Over the holidays, Daniel and I set out on what was to become one of our favorite adventures together: A voyage to Thailand and Cambodia in search of street markets, elephants, beaches, and temples.
As we began our descent for one night in Bangkok, the first thing I noticed were the many multi-colored rooftops scattered throughout the outskirts of the city. It was a foreshadowing for the vibrant and chromatic culture we were soon to discover.
Bangkok Chinatown Food stall night market
Loud noises, flashing lights, people by the thousands, locals and tourists, vehicle exhaust, traffic, amazing smells, terrible smells, mosquitos, sticky air, sticky rice, blisters…the entire cacophony of Bangkok. This city is a giant mess with so many gems, both blatant and hidden. For our one evening we chose the Chinatown night market for a banquet of food stalls to get our first taste of Thailand’s cuisine.
The streets consisting of the market were packed so full of people, I couldn’t imagine how this was a nightly occurrence. The food stalls are parked along the sidewalks, cooking up strange delicacies and corralling patrons to the tiny tables shoved in the small openings between the sidewalk and the buildings. The amount of tables varied between street vendors, sometimes two, sometimes eight, and any amount in between. We chose a popular pad thai vendor and took a seat amidst massive droves of hungry locals searching for the evening feast. It was the most stressful “first experience” we could have mustered, but we are all the better for it, and the pad thai was to die for.
Chiang Mai Lanterns
Finding our way through Chiang Mai was like a fairytale: quaint, palm tree-lined streets with hippie tourists, locals on motorbikes, bicycles, hole-in-the wall cafés, coffee shops, vegans and vegetarians, backpacker hostels, yoga classes, and watering holes. Here we discovered some of the most amazing breakfast nooks and excellent café Americanos, and found my favorite night market filled with everything from open air foot massages and fruit smoothies to artisanal carvings and fried scorpions.
We arrived on New Year’s eve and, despite my previous disappointment that we would miss Thailand’s lantern festival that happens in October, it wasn’t too far into the evening when we looked up and spotted two magical specs of light floating up into the night. Upon confirming our sighting, we made our way to the Iron Bridge where we found hundreds of locals and tourists alike lighting and sending off these hopes and dreams for a blessed future.
It was surreal to experience one of my dreams coming true as we lit our own lantern and sent it up into the sky, watching it until it disappeared into black. Walking back to our hotel we found another lantern “hot spot” at Ta Phae Gate, which was mainly filled with western tourists, but the magic of the lanterns was still undeniable. They floated up like thousands of little yellow stars dotting the sky.
Having our New Year’s Eve fulfilled, we headed to bed around 11pm. One hour later, we were awaked by the loudest pops and cracks we’d ever heard. Jumping up out of bed and opening the door to our balcony, we were met with the most incredible sight: The sky filled with exploding fireworks of all shapes and colors, and behind them, thousands upon thousands of lanterns, more lanterns than we’d ever seen! They were speckling the sky and lighting up the entire city of Chiang Mai. I will try to hold on to that moment for as long as I can.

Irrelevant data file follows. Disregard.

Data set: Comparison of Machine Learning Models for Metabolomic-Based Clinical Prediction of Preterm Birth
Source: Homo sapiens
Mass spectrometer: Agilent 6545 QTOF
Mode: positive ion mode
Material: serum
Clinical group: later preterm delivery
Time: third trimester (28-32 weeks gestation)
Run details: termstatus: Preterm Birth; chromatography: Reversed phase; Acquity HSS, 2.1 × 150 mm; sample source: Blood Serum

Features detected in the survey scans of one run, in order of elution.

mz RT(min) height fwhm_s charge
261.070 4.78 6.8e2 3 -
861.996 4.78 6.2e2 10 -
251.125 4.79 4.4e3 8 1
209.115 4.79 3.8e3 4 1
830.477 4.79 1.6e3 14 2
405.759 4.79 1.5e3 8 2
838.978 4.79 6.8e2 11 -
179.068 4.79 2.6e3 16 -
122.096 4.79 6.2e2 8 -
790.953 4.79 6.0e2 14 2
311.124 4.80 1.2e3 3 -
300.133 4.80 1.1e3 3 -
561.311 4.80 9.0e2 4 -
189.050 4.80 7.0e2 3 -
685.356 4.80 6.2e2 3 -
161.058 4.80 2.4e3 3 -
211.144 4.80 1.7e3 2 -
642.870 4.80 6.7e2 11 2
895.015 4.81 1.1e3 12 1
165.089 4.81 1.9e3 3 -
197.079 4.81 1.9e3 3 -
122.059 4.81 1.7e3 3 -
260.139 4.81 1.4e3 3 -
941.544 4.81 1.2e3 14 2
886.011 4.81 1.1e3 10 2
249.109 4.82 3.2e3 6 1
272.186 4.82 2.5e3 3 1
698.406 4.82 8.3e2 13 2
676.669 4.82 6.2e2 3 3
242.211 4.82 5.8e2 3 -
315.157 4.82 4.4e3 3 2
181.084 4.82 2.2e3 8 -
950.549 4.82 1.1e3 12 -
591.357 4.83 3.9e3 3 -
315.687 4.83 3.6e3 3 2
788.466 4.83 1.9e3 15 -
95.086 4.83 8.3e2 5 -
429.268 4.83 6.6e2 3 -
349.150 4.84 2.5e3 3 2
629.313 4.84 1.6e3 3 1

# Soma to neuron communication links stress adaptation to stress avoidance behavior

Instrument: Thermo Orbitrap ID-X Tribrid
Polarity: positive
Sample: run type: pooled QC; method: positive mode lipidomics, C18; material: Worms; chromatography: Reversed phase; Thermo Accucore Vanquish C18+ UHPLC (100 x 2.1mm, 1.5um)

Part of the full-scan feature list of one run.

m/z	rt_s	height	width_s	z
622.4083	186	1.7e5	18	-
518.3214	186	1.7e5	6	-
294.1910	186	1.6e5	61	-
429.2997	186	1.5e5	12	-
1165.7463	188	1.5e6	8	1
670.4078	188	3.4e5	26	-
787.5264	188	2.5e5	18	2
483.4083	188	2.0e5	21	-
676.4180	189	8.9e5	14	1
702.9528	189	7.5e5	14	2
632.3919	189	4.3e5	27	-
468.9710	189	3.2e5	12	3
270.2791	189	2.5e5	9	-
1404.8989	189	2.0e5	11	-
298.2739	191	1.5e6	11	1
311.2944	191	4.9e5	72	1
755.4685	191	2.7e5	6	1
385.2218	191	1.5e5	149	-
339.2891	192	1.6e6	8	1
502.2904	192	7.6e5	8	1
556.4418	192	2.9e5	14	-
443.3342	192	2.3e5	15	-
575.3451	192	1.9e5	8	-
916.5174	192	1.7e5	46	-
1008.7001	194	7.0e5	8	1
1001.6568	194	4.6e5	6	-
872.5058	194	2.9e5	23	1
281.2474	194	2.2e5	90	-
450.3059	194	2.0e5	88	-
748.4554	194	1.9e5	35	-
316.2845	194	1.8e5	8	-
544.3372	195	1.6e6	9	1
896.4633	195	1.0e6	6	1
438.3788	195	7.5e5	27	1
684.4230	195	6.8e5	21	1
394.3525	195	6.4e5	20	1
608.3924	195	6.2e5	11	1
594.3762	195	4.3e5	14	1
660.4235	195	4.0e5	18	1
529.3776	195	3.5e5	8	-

On New Year’s Day another dream came true, when we made our way to an Elephant Discovery on the outskirts of Chiang Mai. It’s very important when looking for an elephant experience in Thailand that you put a lot of research into the organization, to make sure the elephants are treated ethically and are not being harmed in any way for the sake of tourism. I couldn’t have been more impressed with Elephant Discovery and the exceptional love, care, and treatment that are given to the animals. Arriving to the grounds, we were immediately introduced to Buddha, Matau, Babydoll, and Linda: all female elephants ranging in age from 15 to 45. The elephants are never chained or prodded, and spend their days roaming the grounds, bathing in the water, eating tremendous amounts of food, and hanging with tourists. So as not to overwhelm the magnificent animals, the visitors are limited to 6-8 people maximum. An added bonus to this is that we were able to spend plenty of quality time one-on-one with the elephants.
The first thing we did was feed an entire bucket of bananas to each of our elephants. We learned how to ask them to open their mouths, and how to tell them “hello”, and “thank you.” I couldn’t believe how massive their tongues were! Not slobbery at all, and sort of the texture of a marine animal. A few members of our group wanted to spend a short time riding the elephants, though Daniel and I opted not to. Elephants are put through rigorous and often harmful training to learn how to accept riders, and we felt we shouldn’t contribute to that process. With Elephant Discovery, they only allow one rider per elephant for a very short period of time, and they do not use wooden crates, which can have harmful effects on the elephants. I found this to be very responsible and I highly recommend this organization.